Saturday, 30 March 2013

Rack construction


I've finally got round to starting to build a big drying rack. It will be used for holding frames in between coats of gesso, bole, paint and various other processes. There are some big orders coming up in the next couple of months, and we will need every single area of flat shelf space to put frames while they are drying, so it seems like a good time to get this built.

Friday, 29 March 2013

Just about finished...


Just needs a little distressing and finishing touches and this corner repair is complete...

Thursday, 28 March 2013

A couple of frames



These two frames have been finished today, simple but stylish gilding combined with painted scoop and sides.

18th century carved frame




This is a beautiful little carved antique frame, I would describe it as an English 18th century carved running pattern with pierced corners, perhaps mid to late 1700's. I think the design would have been influenced by the French Louis XIV and XIII style frames. I really like the grey painted finish which gives it a slightly rustic look. I think this frame would be good for an impressionist type painting, a much better choice than an extravagant wide gilded compo Louis XV frame that were at some point the frame of choice for many museums, dealers, and collectors. My second choice after a good carved frame like this one (for an impressionist picture), would be a simple profile with a painted  or gilded finish, maybe with some reeded detail or simple mouldings or ornament. Just my personal preference of frames for impressionist paintings!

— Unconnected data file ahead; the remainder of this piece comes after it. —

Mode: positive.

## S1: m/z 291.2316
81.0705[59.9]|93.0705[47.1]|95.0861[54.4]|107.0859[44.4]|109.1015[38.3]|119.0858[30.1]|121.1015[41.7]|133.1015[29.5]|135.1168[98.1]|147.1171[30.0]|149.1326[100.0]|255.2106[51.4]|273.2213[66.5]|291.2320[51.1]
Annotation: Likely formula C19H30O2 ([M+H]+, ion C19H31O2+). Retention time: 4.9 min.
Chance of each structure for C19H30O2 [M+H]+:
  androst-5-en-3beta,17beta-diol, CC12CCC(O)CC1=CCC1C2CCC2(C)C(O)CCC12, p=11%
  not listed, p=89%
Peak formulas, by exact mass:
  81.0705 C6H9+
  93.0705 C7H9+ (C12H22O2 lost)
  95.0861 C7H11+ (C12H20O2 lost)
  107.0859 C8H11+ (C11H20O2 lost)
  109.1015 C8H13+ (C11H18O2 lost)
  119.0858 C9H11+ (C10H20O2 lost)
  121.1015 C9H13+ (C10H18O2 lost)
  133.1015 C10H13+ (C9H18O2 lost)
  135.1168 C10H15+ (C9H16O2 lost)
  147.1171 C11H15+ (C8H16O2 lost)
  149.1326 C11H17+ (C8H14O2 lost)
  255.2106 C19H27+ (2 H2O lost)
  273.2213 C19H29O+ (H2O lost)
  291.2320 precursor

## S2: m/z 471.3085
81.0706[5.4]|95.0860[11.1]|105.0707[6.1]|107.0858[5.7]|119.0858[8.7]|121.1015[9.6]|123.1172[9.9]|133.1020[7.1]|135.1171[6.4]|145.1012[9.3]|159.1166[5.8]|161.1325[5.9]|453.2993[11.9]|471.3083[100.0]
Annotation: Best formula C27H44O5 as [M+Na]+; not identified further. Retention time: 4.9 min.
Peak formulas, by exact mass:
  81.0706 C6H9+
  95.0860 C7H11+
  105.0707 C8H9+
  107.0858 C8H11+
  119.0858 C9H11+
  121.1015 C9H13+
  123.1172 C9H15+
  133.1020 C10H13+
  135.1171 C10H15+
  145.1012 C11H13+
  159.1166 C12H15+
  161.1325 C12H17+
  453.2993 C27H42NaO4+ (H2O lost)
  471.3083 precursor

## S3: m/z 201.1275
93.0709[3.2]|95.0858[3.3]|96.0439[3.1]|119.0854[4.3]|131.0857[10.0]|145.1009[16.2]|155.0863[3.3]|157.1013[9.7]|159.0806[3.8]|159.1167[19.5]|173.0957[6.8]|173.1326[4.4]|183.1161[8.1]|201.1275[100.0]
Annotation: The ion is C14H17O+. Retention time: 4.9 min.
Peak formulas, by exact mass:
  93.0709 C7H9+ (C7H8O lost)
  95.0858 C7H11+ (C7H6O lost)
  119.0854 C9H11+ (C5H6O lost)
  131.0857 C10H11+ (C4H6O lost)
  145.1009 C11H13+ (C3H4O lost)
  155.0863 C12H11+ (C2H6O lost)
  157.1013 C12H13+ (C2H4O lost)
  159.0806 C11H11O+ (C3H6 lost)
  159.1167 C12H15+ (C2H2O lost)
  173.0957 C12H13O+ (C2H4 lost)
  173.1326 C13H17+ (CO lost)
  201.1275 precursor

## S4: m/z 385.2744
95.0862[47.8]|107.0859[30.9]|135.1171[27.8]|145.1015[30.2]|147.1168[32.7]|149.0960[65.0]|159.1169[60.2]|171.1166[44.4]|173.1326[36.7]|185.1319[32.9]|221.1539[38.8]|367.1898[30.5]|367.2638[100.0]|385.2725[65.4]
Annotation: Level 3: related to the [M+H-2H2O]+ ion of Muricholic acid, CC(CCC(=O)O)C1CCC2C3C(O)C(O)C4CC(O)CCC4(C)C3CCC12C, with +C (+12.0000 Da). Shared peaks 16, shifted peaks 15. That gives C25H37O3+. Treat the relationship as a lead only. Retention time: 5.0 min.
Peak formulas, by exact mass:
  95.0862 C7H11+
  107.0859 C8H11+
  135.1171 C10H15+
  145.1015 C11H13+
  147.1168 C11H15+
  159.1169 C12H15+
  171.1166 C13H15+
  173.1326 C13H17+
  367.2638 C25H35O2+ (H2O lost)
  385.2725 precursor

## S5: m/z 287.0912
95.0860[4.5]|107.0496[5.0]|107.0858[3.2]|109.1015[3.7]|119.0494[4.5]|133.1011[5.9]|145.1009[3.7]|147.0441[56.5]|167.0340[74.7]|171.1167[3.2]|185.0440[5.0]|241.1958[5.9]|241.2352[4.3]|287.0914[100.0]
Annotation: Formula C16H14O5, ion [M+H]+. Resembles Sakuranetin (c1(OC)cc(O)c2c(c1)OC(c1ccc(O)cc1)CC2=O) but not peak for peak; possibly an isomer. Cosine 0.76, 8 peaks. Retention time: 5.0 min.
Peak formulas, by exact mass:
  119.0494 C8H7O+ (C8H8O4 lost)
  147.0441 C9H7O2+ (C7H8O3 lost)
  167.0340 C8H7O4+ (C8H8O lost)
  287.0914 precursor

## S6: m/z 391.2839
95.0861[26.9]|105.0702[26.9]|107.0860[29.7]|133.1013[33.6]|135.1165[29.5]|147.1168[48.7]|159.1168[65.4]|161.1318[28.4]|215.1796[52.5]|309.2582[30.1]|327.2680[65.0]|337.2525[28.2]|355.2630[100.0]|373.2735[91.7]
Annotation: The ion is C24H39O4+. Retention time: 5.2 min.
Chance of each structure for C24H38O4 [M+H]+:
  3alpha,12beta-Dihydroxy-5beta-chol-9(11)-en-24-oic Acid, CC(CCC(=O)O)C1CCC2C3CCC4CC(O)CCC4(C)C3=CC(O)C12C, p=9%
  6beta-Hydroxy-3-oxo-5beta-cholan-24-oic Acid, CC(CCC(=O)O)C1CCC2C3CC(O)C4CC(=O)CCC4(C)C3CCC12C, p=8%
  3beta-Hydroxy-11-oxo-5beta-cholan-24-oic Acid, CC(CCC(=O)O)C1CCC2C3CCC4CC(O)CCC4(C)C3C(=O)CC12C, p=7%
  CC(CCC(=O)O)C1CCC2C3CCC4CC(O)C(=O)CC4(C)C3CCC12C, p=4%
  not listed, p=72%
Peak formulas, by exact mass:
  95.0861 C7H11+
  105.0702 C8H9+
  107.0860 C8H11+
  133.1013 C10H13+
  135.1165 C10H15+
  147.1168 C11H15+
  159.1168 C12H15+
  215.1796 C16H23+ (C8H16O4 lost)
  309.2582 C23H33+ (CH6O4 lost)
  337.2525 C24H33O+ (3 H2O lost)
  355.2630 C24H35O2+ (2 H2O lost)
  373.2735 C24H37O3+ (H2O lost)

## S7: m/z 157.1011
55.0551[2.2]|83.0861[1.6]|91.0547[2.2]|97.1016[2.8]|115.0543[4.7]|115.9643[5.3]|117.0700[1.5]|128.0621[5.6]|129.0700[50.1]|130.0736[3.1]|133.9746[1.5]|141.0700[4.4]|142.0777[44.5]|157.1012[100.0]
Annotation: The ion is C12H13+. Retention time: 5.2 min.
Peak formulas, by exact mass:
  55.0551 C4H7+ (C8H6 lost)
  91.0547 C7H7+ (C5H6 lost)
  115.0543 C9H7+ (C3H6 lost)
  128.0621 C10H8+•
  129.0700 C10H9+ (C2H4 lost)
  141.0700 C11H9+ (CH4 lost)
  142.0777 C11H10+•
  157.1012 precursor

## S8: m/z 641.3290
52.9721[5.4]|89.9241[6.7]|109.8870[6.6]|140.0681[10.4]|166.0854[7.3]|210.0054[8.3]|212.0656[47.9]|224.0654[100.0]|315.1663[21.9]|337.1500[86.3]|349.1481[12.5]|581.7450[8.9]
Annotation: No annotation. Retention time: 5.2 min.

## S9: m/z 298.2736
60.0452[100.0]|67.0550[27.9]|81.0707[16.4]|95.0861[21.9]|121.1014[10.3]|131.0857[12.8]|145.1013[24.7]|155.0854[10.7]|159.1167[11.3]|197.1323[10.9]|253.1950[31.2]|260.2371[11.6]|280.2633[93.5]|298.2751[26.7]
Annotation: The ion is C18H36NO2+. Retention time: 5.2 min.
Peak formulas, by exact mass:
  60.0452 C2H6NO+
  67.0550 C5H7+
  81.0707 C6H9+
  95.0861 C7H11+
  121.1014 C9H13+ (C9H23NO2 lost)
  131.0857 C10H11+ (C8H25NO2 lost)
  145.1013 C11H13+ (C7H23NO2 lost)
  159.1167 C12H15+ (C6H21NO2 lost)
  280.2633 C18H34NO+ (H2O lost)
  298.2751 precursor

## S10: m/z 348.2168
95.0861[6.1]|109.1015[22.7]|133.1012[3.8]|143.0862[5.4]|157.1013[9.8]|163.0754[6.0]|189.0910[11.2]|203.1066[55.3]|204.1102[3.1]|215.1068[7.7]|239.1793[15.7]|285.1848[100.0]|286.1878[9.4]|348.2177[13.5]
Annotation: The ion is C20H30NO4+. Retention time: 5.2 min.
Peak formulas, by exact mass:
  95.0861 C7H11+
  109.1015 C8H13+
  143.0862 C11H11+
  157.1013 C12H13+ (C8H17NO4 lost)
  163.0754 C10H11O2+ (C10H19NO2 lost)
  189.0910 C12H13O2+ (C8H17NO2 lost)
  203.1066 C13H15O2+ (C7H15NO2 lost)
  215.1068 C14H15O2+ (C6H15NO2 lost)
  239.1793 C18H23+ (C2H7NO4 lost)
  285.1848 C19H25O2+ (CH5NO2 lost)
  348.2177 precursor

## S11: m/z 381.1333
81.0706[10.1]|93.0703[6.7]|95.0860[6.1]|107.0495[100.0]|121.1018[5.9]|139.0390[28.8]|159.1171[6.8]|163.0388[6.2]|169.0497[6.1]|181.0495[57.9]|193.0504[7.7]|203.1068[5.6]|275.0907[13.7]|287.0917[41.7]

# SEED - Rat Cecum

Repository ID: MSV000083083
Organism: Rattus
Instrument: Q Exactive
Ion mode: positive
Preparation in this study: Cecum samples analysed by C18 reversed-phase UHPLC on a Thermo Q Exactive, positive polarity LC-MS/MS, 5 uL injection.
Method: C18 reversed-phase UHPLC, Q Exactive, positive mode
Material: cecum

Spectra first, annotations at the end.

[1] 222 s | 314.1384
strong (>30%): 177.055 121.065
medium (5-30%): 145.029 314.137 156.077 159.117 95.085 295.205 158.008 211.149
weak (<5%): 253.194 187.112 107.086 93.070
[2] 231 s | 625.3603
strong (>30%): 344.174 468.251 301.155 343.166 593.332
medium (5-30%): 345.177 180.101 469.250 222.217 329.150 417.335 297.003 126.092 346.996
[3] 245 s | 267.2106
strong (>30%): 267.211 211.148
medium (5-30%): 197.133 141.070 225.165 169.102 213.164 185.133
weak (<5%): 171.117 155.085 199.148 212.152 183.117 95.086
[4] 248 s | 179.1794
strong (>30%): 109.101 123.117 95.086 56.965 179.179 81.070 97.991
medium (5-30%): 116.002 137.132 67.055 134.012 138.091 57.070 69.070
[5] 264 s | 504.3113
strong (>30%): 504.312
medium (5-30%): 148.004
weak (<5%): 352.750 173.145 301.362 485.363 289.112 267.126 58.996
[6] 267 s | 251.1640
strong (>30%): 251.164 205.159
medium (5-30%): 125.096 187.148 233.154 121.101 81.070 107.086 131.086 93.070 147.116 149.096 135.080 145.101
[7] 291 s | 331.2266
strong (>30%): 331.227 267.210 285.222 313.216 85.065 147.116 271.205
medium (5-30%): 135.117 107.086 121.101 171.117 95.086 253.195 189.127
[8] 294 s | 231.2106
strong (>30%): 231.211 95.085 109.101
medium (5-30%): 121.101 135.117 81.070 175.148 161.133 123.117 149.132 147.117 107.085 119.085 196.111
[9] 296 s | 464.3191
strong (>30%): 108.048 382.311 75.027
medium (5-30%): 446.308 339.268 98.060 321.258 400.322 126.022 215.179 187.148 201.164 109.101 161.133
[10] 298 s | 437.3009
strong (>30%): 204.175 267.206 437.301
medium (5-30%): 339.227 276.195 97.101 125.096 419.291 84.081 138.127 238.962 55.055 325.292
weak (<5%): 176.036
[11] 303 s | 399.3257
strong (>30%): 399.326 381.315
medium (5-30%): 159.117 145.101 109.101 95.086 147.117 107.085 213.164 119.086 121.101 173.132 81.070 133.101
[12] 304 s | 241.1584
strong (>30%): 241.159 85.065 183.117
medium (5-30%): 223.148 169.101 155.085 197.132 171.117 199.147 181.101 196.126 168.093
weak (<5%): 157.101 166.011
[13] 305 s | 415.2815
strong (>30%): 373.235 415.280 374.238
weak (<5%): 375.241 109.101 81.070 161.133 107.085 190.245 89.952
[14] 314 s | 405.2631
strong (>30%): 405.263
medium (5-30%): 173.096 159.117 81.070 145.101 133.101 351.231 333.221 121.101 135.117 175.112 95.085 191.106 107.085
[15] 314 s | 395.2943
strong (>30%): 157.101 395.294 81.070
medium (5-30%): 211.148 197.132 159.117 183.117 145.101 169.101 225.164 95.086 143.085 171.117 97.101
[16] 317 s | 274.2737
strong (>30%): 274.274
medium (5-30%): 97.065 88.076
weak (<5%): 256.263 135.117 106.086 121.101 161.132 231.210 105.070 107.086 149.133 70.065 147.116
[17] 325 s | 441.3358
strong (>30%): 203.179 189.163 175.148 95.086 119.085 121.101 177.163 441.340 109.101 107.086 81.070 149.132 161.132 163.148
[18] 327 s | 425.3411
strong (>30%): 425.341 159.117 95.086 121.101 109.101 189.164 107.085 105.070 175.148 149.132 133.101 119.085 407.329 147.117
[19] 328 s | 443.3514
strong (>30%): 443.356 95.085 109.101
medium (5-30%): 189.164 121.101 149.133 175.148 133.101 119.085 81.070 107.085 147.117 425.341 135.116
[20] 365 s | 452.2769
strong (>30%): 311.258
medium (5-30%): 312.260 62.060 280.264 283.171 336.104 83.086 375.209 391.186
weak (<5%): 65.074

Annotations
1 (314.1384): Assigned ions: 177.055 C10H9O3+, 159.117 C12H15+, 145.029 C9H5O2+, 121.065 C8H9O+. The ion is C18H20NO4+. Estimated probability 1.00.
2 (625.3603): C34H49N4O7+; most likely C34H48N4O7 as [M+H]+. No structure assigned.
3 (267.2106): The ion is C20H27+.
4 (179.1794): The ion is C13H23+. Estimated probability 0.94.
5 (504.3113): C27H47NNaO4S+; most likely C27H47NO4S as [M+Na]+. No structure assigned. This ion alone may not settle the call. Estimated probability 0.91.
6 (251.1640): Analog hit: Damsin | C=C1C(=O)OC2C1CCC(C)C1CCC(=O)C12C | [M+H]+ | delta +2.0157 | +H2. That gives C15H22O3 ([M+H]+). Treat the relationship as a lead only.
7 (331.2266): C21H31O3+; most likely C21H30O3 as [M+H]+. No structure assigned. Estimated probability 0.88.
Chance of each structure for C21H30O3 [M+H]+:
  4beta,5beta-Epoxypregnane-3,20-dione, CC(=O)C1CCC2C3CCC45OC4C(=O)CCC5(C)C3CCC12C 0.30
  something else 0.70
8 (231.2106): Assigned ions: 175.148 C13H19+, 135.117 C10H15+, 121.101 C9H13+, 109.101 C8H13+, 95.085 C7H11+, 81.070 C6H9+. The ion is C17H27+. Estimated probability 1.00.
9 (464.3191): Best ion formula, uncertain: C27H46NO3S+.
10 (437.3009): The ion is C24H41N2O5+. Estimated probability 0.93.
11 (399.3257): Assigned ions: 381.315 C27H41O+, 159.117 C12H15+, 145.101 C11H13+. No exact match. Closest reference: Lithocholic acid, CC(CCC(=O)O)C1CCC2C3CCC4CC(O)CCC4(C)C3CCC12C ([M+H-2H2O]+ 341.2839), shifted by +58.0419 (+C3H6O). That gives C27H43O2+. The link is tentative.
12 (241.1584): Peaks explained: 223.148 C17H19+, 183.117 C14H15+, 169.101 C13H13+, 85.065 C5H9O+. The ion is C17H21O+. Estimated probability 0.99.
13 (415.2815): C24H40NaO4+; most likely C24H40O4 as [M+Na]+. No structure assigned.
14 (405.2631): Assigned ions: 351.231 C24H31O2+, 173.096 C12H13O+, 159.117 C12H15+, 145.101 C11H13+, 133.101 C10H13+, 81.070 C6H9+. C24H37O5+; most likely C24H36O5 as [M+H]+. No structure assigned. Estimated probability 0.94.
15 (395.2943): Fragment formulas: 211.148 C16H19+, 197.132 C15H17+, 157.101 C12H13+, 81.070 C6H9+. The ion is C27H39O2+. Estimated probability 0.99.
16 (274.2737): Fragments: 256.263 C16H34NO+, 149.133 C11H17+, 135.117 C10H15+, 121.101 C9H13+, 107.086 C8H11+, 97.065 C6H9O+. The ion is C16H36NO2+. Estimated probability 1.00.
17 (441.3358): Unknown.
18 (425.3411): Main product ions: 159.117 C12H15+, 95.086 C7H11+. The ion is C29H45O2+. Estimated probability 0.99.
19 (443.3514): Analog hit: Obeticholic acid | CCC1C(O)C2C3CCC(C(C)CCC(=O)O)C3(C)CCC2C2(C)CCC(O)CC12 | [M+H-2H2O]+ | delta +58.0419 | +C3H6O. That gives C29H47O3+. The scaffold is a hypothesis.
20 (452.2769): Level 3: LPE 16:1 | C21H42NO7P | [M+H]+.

Saturday, 23 March 2013

Carlo Maratta sample



 

The gesso frame at the top shows the base profile I will use to make a reproduction 18th Century Carlo Maratta frame. The middle layout shows one variant with four runs of ornament, and the bottom photo shows a simpler version with three runs. Lots of different types of ornament can be used on these frames, I am working on making a sample of the simpler version with gadroon inner, ribbon and stick middle, and half leaf and flower outer ornament. Next stage will be to make the moulds for making the composition ornament.

Impressions




I had a good rummage through my ornament impressions today, I always like looking through all the different designs. I really want to make more of these into moulds and start making more use of them, I need to make some time one day for doing this...